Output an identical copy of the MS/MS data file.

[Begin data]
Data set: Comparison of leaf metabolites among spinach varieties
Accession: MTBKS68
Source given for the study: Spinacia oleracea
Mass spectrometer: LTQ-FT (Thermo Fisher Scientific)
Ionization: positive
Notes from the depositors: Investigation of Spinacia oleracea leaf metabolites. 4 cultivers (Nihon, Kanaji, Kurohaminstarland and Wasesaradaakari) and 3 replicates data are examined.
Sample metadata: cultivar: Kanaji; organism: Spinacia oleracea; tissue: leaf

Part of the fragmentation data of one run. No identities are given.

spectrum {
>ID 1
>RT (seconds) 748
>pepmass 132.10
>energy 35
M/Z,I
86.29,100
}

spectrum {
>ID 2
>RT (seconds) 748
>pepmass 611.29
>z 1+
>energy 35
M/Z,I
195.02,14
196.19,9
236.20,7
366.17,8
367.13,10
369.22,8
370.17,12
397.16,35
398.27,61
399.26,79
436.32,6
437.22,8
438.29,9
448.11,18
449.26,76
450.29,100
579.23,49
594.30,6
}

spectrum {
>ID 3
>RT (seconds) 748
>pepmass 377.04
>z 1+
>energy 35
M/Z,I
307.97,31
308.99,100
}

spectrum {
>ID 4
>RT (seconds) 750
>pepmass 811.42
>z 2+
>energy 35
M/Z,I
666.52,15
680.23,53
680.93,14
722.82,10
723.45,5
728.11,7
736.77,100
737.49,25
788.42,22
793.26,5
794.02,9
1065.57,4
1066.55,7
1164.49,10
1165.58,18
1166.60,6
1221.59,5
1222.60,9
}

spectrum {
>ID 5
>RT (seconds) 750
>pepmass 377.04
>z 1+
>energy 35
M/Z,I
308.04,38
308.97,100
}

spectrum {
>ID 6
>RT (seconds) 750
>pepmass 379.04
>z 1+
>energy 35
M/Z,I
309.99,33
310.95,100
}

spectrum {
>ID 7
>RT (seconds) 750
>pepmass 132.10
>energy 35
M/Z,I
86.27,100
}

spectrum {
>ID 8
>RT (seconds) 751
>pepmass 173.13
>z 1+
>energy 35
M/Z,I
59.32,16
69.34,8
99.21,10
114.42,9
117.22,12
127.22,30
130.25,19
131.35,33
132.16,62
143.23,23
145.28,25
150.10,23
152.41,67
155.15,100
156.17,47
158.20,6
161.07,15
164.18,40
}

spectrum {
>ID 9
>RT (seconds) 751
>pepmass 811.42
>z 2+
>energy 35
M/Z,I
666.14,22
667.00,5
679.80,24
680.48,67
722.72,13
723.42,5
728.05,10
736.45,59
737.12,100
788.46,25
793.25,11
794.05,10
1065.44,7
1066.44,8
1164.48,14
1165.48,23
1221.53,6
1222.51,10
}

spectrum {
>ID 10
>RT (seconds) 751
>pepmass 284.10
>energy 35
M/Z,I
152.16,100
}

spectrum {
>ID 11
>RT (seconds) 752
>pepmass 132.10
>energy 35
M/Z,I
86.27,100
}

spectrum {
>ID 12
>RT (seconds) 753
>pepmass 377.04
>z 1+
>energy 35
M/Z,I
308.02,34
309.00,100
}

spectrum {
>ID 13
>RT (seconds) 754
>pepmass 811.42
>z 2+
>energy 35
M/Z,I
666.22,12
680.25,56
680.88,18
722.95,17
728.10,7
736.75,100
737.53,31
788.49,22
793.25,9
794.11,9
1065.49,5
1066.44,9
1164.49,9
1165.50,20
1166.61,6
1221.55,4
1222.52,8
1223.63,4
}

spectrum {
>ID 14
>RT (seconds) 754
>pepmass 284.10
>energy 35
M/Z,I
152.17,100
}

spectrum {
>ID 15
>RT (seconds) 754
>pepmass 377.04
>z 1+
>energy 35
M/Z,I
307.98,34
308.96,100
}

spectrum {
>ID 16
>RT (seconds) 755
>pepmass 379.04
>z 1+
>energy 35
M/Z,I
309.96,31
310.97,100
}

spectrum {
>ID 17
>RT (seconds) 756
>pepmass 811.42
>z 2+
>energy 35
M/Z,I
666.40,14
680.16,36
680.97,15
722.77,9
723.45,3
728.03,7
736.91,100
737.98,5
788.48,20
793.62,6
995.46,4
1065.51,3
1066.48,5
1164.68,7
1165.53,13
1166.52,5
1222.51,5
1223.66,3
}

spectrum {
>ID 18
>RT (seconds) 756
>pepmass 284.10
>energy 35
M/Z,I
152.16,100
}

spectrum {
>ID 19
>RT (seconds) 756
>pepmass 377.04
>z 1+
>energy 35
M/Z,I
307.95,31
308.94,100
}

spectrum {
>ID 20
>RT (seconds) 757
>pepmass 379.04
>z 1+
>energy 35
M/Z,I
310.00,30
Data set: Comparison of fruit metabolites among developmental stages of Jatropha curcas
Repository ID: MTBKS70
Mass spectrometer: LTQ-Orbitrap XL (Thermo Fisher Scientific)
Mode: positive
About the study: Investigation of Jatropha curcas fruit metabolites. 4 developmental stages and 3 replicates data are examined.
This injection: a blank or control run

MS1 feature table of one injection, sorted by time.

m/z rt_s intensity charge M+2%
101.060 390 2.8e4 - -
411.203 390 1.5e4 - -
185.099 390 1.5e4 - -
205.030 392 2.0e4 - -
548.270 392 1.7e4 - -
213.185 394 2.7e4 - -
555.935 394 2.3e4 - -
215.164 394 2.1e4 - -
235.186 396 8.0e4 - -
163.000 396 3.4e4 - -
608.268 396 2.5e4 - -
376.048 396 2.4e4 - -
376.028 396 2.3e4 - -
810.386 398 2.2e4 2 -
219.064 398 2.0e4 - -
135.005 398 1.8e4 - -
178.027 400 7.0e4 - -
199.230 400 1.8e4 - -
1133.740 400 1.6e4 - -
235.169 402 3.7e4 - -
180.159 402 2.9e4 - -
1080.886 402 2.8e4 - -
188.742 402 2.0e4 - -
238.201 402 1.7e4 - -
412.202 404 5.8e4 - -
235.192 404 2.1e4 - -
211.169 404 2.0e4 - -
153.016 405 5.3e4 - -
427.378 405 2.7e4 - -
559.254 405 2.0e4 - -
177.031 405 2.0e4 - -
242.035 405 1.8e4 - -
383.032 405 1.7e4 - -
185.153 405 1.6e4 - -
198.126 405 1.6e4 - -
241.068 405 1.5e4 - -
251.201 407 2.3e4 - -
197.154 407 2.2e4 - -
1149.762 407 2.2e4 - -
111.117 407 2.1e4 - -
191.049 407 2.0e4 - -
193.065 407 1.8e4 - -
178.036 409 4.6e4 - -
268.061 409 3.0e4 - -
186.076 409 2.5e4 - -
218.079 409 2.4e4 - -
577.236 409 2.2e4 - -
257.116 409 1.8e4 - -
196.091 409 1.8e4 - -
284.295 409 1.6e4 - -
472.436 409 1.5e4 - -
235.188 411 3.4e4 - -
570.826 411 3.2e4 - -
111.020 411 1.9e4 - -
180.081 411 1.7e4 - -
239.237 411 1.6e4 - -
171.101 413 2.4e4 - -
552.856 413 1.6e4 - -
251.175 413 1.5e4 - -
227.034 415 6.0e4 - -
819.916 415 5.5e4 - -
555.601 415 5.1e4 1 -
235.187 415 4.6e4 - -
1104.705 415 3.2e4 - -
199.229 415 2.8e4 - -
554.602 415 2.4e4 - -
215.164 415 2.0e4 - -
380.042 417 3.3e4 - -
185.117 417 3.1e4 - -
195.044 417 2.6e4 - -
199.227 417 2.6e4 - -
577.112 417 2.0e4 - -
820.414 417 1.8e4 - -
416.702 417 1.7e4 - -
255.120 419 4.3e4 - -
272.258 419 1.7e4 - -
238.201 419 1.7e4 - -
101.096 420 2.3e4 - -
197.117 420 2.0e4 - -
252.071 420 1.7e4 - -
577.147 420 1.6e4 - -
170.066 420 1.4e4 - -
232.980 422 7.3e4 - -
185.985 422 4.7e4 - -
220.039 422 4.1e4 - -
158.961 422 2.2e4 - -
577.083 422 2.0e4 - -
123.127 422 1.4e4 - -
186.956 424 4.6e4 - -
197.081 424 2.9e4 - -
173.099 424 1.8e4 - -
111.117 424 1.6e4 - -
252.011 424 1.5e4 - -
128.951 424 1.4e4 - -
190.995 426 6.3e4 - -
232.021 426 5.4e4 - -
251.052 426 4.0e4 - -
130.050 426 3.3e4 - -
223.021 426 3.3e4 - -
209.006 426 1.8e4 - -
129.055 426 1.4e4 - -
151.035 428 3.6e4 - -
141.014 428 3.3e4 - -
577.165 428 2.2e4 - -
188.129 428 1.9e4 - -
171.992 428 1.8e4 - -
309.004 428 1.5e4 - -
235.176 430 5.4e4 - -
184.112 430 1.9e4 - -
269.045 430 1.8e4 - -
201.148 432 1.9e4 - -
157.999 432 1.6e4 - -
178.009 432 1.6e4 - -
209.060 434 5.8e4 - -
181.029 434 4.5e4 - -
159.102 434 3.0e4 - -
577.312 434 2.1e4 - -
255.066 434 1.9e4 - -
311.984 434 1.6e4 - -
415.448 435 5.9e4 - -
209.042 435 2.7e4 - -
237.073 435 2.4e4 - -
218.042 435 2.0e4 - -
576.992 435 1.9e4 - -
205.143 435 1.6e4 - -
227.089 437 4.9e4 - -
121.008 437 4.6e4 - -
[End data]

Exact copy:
Data set: Comparison of leaf metabolites among spinach varieties
Accession: MTBKS68
Source given for the study: Spinacia oleracea
Mass spectrometer: LTQ-FT (Thermo Fisher Scientific)
Ionization: positive
Notes from the depositors: Investigation of Spinacia oleracea leaf metabolites. 4 cultivers (Nihon, Kanaji, Kurohaminstarland and Wasesaradaakari) and 3 replicates data are examined.
Sample metadata: cultivar: Kanaji; organism: Spinacia oleracea; tissue: leaf

Part of the fragmentation data of one run. No identities are given.

spectrum {
>ID 1
>RT (seconds) 748
>pepmass 132.10
>energy 35
M/Z,I
86.29,100
}

spectrum {
>ID 2
>RT (seconds) 748
>pepmass 611.29
>z 1+
>energy 35
M/Z,I
195.02,14
196.19,9
236.20,7
366.17,8
367.13,10
369.22,8
370.17,12
397.16,35
398.27,61
399.26,79
436.32,6
437.22,8
438.29,9
448.11,18
449.26,76
450.29,100
579.23,49
594.30,6
}

spectrum {
>ID 3
>RT (seconds) 748
>pepmass 377.04
>z 1+
>energy 35
M/Z,I
307.97,31
308.99,100
}

spectrum {
>ID 4
>RT (seconds) 750
>pepmass 811.42
>z 2+
>energy 35
M/Z,I
666.52,15
680.23,53
680.93,14
722.82,10
723.45,5
728.11,7
736.77,100
737.49,25
788.42,22
793.26,5
794.02,9
1065.57,4
1066.55,7
1164.49,10
1165.58,18
1166.60,6
1221.59,5
1222.60,9
}

spectrum {
>ID 5
>RT (seconds) 750
>pepmass 377.04
>z 1+
>energy 35
M/Z,I
308.04,38
308.97,100
}

spectrum {
>ID 6
>RT (seconds) 750
>pepmass 379.04
>z 1+
>energy 35
M/Z,I
309.99,33
310.95,100
}

spectrum {
>ID 7
>RT (seconds) 750
>pepmass 132.10
>energy 35
M/Z,I
86.27,100
}

spectrum {
>ID 8
>RT (seconds) 751
>pepmass 173.13
>z 1+
>energy 35
M/Z,I
59.32,16
69.34,8
99.21,10
114.42,9
117.22,12
127.22,30
130.25,19
131.35,33
132.16,62
143.23,23
145.28,25
150.10,23
152.41,67
155.15,100
156.17,47
158.20,6
161.07,15
164.18,40
}

spectrum {
>ID 9
>RT (seconds) 751
>pepmass 811.42
>z 2+
>energy 35
M/Z,I
666.14,22
667.00,5
679.80,24
680.48,67
722.72,13
723.42,5
728.05,10
736.45,59
737.12,100
788.46,25
793.25,11
794.05,10
1065.44,7
1066.44,8
1164.48,14
1165.48,23
1221.53,6
1222.51,10
}

spectrum {
>ID 10
>RT (seconds) 751
>pepmass 284.10
>energy 35
M/Z,I
152.16,100
}

spectrum {
>ID 11
>RT (seconds) 752
>pepmass 132.10
>energy 35
M/Z,I
86.27,100
}

spectrum {
>ID 12
>RT (seconds) 753
>pepmass 377.04
>z 1+
>energy 35
M/Z,I
308.02,34
309.00,100
}

spectrum {
>ID 13
>RT (seconds) 754
>pepmass 811.42
>z 2+
>energy 35
M/Z,I
666.22,12
680.25,56
680.88,18
722.95,17
728.10,7
736.75,100
737.53,31
788.49,22
793.25,9
794.11,9
1065.49,5
1066.44,9
1164.49,9
1165.50,20
1166.61,6
1221.55,4
1222.52,8
1223.63,4
}

spectrum {
>ID 14
>RT (seconds) 754
>pepmass 284.10
>energy 35
M/Z,I
152.17,100
}

spectrum {
>ID 15
>RT (seconds) 754
>pepmass 377.04
>z 1+
>energy 35
M/Z,I
307.98,34
308.96,100
}

spectrum {
>ID 16
>RT (seconds) 755
>pepmass 379.04
>z 1+
>energy 35
M/Z,I
309.96,31
310.97,100
}

spectrum {
>ID 17
>RT (seconds) 756
>pepmass 811.42
>z 2+
>energy 35
M/Z,I
666.40,14
680.16,36
680.97,15
722.77,9
723.45,3
728.03,7
736.91,100
737.98,5
788.48,20
793.62,6
995.46,4
1065.51,3
1066.48,5
1164.68,7
1165.53,13
1166.52,5
1222.51,5
1223.66,3
}

spectrum {
>ID 18
>RT (seconds) 756
>pepmass 284.10
>energy 35
M/Z,I
152.16,100
}

spectrum {
>ID 19
>RT (seconds) 756
>pepmass 377.04
>z 1+
>energy 35
M/Z,I
307.95,31
308.94,100
}

spectrum {
>ID 20
>RT (seconds) 757
>pepmass 379.04
>z 1+
>energy 35
M/Z,I
310.00,30
Data set: Comparison of fruit metabolites among developmental stages of Jatropha curcas
Repository ID: MTBKS70
Mass spectrometer: LTQ-Orbitrap XL (Thermo Fisher Scientific)
Mode: positive
About the study: Investigation of Jatropha curcas fruit metabolites. 4 developmental stages and 3 replicates data are examined.
This injection: a blank or control run

MS1 feature table of one injection, sorted by time.

m/z rt_s intensity charge M+2%
101.060 390 2.8e4 - -
411.203 390 1.5e4 - -
185.099 390 1.5e4 - -
205.030 392 2.0e4 - -
548.270 392 1.7e4 - -
213.185 394 2.7e4 - -
555.935 394 2.3e4 - -
215.164 394 2.1e4 - -
235.186 396 8.0e4 - -
163.000 396 3.4e4 - -
608.268 396 2.5e4 - -
376.048 396 2.4e4 - -
376.028 396 2.3e4 - -
810.386 398 2.2e4 2 -
219.064 398 2.0e4 - -
135.005 398 1.8e4 - -
178.027 400 7.0e4 - -
199.230 400 1.8e4 - -
1133.740 400 1.6e4 - -
235.169 402 3.7e4 - -
180.159 402 2.9e4 - -
1080.886 402 2.8e4 - -
188.742 402 2.0e4 - -
238.201 402 1.7e4 - -
412.202 404 5.8e4 - -
235.192 404 2.1e4 - -
211.169 404 2.0e4 - -
153.016 405 5.3e4 - -
427.378 405 2.7e4 - -
559.254 405 2.0e4 - -
177.031 405 2.0e4 - -
242.035 405 1.8e4 - -
383.032 405 1.7e4 - -
185.153 405 1.6e4 - -
198.126 405 1.6e4 - -
241.068 405 1.5e4 - -
251.201 407 2.3e4 - -
197.154 407 2.2e4 - -
1149.762 407 2.2e4 - -
111.117 407 2.1e4 - -
191.049 407 2.0e4 - -
193.065 407 1.8e4 - -
178.036 409 4.6e4 - -
268.061 409 3.0e4 - -
186.076 409 2.5e4 - -
218.079 409 2.4e4 - -
577.236 409 2.2e4 - -
257.116 409 1.8e4 - -
196.091 409 1.8e4 - -
284.295 409 1.6e4 - -
472.436 409 1.5e4 - -
235.188 411 3.4e4 - -
570.826 411 3.2e4 - -
111.020 411 1.9e4 - -
180.081 411 1.7e4 - -
239.237 411 1.6e4 - -
171.101 413 2.4e4 - -
552.856 413 1.6e4 - -
251.175 413 1.5e4 - -
227.034 415 6.0e4 - -
819.916 415 5.5e4 - -
555.601 415 5.1e4 1 -
235.187 415 4.6e4 - -
1104.705 415 3.2e4 - -
199.229 415 2.8e4 - -
554.602 415 2.4e4 - -
215.164 415 2.0e4 - -
380.042 417 3.3e4 - -
185.117 417 3.1e4 - -
195.044 417 2.6e4 - -
199.227 417 2.6e4 - -
577.112 417 2.0e4 - -
820.414 417 1.8e4 - -
416.702 417 1.7e4 - -
255.120 419 4.3e4 - -
272.258 419 1.7e4 - -
238.201 419 1.7e4 - -
101.096 420 2.3e4 - -
197.117 420 2.0e4 - -
252.071 420 1.7e4 - -
577.147 420 1.6e4 - -
170.066 420 1.4e4 - -
232.980 422 7.3e4 - -
185.985 422 4.7e4 - -
220.039 422 4.1e4 - -
158.961 422 2.2e4 - -
577.083 422 2.0e4 - -
123.127 422 1.4e4 - -
186.956 424 4.6e4 - -
197.081 424 2.9e4 - -
173.099 424 1.8e4 - -
111.117 424 1.6e4 - -
252.011 424 1.5e4 - -
128.951 424 1.4e4 - -
190.995 426 6.3e4 - -
232.021 426 5.4e4 - -
251.052 426 4.0e4 - -
130.050 426 3.3e4 - -
223.021 426 3.3e4 - -
209.006 426 1.8e4 - -
129.055 426 1.4e4 - -
151.035 428 3.6e4 - -
141.014 428 3.3e4 - -
577.165 428 2.2e4 - -
188.129 428 1.9e4 - -
171.992 428 1.8e4 - -
309.004 428 1.5e4 - -
235.176 430 5.4e4 - -
184.112 430 1.9e4 - -
269.045 430 1.8e4 - -
201.148 432 1.9e4 - -
157.999 432 1.6e4 - -
178.009 432 1.6e4 - -
209.060 434 5.8e4 - -
181.029 434 4.5e4 - -
159.102 434 3.0e4 - -
577.312 434 2.1e4 - -
255.066 434 1.9e4 - -
311.984 434 1.6e4 - -
415.448 435 5.9e4 - -
209.042 435 2.7e4 - -
237.073 435 2.4e4 - -
218.042 435 2.0e4 - -
576.992 435 1.9e4 - -
205.143 435 1.6e4 - -
227.089 437 4.9e4 - -
121.008 437 4.6e4 - -